Oftentimes imaging studies can help in guiding how to manage disproportionally enlarged legs. From there, your doctor can provide a recommendation for treatment and determine whether or not you are a good candidate for a thigh lift or another procedure such as liposuction.
Is Liposuction Included with a Thigh Lift?
Liposuction can be utilized as part of the thigh lift procedure, but these procedures are not always combined. Performing liposuction outside the area of excision can increase risk for complications. It is important to thoroughly discuss your goals and potential risks with your plastic surgeon before planning surgery to ensure a good outcome.
What Are the Risks and Complications Associated with a Thigh Lift?
As the popularity of weight loss treatments grow, so do body contouring procedures such as thigh lifts. Like any surgery, thigh lifts include some inherent risks that should be considered before scheduling your surgery.
One of the most common risks of thigh lift surgery is wound healing complications. Since a thigh lift is commonly performed on patients who have undergone massive weight loss, I consider the potential decreased wound healing capabilities and medical comorbidities of these patients before performing surgery. It is important to ensure you are in good physical health and do not use nicotine to achieve an optimal outcome from a thigh lift.
Some other complications of a thigh lift include wound separation, scarring, fluid collections in the treated area and in the extremities, skin laxity and deformity after surgery, and prolonged or chronic swelling. For these reasons, it is very important to have a thorough examination by a plastic surgeon to ensure you are a good candidate for a thigh lift procedure.
Groin Scar Movement and Vaginal Spreading After a Thigh Lift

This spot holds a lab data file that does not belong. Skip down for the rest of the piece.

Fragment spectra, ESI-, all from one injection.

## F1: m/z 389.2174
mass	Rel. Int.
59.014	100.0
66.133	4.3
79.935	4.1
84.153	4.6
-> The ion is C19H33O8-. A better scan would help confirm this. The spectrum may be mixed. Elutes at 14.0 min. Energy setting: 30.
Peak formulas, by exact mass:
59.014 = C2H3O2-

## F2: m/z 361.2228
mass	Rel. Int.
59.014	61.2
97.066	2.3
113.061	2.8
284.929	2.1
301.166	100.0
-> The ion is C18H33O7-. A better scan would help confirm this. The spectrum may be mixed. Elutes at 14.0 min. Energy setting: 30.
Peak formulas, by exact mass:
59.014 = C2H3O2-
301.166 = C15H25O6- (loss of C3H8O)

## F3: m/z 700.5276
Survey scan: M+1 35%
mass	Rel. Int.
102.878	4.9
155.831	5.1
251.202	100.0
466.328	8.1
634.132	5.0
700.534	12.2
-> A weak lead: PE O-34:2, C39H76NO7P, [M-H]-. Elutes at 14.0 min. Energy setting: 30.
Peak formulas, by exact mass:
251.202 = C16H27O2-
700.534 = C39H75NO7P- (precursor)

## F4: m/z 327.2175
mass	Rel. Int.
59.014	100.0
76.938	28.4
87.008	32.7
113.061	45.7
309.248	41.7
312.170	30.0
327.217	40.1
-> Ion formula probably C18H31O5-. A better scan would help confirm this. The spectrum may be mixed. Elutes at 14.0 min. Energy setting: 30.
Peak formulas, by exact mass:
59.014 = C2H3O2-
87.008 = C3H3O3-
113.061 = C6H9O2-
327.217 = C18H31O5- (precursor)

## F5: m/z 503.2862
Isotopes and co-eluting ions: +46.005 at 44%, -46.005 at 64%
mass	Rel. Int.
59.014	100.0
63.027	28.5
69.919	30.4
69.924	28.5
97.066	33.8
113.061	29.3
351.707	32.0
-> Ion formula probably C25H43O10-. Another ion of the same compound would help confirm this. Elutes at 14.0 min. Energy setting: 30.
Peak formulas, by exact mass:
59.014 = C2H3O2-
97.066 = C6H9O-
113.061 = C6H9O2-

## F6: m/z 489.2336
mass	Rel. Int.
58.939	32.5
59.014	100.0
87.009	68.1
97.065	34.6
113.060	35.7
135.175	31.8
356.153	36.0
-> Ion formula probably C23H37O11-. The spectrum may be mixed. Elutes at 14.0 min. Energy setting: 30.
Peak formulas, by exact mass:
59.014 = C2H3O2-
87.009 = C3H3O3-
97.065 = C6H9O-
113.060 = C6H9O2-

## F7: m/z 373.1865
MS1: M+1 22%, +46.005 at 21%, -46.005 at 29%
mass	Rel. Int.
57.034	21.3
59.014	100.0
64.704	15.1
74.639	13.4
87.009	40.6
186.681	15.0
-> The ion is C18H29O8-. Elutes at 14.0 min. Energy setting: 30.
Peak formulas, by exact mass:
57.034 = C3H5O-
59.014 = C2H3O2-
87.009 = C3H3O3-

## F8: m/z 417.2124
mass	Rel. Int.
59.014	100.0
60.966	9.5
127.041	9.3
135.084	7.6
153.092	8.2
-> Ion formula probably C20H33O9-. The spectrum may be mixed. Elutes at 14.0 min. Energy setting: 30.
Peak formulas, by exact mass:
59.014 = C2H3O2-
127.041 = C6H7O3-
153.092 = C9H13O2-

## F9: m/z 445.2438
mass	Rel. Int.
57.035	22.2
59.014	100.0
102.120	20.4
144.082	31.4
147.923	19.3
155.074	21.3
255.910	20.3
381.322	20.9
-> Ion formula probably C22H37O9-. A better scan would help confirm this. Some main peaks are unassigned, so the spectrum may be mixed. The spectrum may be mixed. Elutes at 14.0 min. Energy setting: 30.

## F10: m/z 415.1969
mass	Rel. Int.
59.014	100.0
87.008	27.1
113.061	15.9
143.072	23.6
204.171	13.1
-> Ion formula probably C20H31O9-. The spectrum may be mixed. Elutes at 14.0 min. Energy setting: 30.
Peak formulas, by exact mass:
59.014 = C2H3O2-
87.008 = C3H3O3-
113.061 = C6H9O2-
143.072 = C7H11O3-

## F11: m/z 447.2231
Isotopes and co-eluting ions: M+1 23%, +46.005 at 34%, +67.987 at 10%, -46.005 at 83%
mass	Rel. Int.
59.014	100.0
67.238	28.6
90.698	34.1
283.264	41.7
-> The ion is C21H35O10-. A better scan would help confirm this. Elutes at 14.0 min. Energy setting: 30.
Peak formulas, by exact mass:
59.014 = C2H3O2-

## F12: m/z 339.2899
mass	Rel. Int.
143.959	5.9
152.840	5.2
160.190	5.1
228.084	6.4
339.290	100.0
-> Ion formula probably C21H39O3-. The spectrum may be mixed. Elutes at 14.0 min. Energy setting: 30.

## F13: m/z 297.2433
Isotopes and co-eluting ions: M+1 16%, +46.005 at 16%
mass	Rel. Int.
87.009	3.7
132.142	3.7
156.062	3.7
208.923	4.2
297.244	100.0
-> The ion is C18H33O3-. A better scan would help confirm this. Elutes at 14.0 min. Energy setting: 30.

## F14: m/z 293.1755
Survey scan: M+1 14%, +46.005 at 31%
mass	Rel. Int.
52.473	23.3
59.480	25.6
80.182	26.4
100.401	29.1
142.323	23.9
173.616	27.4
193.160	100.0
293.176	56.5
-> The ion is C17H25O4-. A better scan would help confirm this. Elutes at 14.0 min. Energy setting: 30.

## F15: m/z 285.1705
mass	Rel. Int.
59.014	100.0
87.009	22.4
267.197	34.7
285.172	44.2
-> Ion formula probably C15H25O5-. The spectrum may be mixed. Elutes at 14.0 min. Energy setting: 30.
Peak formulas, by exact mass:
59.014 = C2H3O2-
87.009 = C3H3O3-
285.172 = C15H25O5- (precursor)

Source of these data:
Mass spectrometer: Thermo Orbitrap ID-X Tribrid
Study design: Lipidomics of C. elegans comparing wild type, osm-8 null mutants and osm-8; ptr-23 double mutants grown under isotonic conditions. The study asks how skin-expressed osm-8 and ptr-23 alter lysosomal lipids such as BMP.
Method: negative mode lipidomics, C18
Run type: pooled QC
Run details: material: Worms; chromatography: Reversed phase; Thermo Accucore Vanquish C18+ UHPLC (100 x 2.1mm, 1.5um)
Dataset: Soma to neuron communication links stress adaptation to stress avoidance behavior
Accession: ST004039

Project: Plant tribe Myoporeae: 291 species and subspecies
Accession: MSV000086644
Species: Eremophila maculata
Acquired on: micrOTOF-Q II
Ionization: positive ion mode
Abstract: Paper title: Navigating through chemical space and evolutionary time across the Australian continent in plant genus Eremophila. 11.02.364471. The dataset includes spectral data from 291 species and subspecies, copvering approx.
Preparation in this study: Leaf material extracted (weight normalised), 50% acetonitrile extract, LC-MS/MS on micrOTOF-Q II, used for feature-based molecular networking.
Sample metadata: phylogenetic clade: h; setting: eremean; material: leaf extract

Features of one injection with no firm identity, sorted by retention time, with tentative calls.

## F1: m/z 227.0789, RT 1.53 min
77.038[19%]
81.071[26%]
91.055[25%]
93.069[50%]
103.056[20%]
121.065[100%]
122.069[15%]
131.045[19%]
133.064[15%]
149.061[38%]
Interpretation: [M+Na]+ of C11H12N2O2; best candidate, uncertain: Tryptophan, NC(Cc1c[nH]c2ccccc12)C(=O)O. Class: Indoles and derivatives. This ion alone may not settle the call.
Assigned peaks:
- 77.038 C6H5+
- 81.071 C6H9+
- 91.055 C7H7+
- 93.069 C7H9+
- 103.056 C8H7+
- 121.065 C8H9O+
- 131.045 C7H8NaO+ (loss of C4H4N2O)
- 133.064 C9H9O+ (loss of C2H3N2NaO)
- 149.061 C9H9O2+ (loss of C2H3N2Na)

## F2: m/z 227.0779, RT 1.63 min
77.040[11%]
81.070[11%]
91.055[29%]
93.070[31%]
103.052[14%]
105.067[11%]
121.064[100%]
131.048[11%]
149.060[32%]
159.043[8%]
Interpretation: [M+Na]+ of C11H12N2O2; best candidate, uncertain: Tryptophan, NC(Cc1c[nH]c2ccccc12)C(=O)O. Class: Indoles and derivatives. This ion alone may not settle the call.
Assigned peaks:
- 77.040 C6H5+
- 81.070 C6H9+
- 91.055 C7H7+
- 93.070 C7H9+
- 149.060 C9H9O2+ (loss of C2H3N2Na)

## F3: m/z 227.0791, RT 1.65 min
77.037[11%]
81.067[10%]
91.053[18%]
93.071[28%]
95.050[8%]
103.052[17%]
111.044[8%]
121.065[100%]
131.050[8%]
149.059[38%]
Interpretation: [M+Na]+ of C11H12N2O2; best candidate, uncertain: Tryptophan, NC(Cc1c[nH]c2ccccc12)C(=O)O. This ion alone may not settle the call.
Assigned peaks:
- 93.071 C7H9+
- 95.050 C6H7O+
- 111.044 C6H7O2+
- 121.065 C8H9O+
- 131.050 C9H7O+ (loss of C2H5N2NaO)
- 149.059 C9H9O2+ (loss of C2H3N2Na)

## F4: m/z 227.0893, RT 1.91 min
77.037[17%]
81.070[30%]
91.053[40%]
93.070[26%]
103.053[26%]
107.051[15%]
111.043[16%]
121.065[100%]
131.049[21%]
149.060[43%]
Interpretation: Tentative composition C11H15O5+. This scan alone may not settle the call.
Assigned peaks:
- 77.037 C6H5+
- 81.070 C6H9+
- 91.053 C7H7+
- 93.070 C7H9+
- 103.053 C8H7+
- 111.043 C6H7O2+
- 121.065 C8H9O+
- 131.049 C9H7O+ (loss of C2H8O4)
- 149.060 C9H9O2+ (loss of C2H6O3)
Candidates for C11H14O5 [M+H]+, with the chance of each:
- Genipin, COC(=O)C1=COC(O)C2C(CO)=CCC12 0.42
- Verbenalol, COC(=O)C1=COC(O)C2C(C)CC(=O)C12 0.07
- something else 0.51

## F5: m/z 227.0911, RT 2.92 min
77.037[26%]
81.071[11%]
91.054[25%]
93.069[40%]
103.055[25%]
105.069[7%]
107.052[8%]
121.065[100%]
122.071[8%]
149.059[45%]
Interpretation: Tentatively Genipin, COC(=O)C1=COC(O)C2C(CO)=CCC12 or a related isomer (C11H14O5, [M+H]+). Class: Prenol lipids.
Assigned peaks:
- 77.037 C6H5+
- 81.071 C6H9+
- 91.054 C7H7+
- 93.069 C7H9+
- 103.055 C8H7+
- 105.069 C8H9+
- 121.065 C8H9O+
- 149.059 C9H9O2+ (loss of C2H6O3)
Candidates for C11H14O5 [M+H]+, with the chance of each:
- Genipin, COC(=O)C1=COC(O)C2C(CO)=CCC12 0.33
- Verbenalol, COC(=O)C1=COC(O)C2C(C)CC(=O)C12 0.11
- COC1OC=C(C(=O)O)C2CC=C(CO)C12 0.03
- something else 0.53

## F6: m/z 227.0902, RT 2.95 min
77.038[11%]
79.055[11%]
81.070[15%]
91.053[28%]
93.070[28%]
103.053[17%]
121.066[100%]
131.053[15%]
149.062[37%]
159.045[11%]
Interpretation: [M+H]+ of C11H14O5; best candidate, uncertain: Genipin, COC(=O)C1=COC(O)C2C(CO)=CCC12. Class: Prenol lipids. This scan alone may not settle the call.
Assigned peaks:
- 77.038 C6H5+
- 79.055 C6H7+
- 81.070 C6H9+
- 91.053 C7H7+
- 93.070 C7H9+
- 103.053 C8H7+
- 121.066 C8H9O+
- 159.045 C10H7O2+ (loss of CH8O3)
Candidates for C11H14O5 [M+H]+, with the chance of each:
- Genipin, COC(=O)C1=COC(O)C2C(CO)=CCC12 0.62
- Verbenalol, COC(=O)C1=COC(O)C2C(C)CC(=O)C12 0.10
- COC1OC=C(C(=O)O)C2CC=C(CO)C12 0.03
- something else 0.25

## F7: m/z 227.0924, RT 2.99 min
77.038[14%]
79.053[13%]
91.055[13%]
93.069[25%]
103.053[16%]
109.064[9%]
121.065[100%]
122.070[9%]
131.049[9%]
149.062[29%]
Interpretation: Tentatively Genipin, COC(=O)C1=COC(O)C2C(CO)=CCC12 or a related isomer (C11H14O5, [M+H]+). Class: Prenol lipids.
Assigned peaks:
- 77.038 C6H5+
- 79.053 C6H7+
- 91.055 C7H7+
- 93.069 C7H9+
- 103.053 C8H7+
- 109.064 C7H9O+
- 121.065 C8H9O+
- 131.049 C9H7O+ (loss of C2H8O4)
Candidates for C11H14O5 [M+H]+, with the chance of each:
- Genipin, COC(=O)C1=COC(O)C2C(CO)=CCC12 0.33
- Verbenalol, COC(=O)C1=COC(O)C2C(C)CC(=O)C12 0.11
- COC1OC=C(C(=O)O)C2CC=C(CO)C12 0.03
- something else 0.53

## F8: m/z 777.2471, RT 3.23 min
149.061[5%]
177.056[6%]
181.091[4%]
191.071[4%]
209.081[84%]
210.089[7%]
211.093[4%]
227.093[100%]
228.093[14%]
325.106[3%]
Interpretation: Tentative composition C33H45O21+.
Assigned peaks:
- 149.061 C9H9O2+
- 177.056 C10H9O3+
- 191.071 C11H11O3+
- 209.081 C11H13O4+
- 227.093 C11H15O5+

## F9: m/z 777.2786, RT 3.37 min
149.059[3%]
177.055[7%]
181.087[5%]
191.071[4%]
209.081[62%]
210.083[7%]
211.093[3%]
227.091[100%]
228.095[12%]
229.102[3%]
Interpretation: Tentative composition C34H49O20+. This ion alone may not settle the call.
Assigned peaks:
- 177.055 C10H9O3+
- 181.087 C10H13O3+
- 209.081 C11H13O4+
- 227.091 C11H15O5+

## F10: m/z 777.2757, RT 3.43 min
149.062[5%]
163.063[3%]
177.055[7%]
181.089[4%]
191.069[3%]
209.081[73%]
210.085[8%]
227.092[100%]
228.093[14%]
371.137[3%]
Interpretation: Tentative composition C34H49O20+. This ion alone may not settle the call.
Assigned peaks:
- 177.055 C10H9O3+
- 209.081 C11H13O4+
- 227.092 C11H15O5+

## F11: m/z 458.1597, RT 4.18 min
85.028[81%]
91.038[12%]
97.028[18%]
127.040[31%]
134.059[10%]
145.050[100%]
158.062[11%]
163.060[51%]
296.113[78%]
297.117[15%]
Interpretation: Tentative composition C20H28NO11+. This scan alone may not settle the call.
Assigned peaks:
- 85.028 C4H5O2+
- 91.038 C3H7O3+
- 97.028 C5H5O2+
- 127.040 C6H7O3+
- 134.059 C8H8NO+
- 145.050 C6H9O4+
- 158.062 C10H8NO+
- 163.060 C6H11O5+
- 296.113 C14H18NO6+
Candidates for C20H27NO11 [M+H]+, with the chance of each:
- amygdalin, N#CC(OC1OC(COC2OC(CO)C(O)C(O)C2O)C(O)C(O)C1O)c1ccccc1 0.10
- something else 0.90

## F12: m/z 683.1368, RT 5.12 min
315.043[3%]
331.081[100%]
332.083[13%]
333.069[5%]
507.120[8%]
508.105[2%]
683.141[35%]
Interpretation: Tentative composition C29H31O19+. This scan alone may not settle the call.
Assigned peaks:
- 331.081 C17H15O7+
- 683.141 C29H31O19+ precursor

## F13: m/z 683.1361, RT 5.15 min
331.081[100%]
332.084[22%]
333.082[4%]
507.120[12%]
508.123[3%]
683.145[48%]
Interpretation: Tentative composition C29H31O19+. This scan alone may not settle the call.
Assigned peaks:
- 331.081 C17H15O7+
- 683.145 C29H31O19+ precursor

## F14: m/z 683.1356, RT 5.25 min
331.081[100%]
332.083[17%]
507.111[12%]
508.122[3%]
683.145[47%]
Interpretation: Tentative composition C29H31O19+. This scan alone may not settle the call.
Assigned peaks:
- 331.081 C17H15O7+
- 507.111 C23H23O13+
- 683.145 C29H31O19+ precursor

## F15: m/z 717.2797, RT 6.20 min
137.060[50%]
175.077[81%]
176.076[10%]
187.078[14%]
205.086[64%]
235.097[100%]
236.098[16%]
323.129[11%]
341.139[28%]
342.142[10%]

Another complication of a thigh lift includes the migration of the groin scar and subsequent vaginal spreading or tension on the vagina. I make sure to avoid this by focusing on my technique during surgery.
After I remove the excess skin on the thigh, I make sure to prevent labial spreading by fixing the skin flaps to the Colles’ fascia. Utilizing the fixed Colles’ fascia eliminates tension on the skin, which lowers the tension on the skin of the vagina and prevents pulling of the labia.
Through these techniques, I work to minimize the risk of groin scar movement and vaginal spreading in my female thigh lift patients.
What Is Recovery Lift After Thigh Lift Surgery?
In my practice, I wrap my patients’ legs after a thighplasty with compressive wraps. I instruct patients to wear them for 1 week and then transition to compressive garments for 4-6 weeks.
I also place drains at the incision sites to help remove fluid build-up. The drains are typically removed 1-2 weeks after surgery or when there is very little fluid being released.
It is normal to experience swelling in the treated area after surgery. I encourage my patients to return to walking immediately after surgery to help reduce fluid build-up and swelling.
I continue to monitor my patients’ healing over several weeks to months following surgery to ensure they are healing properly.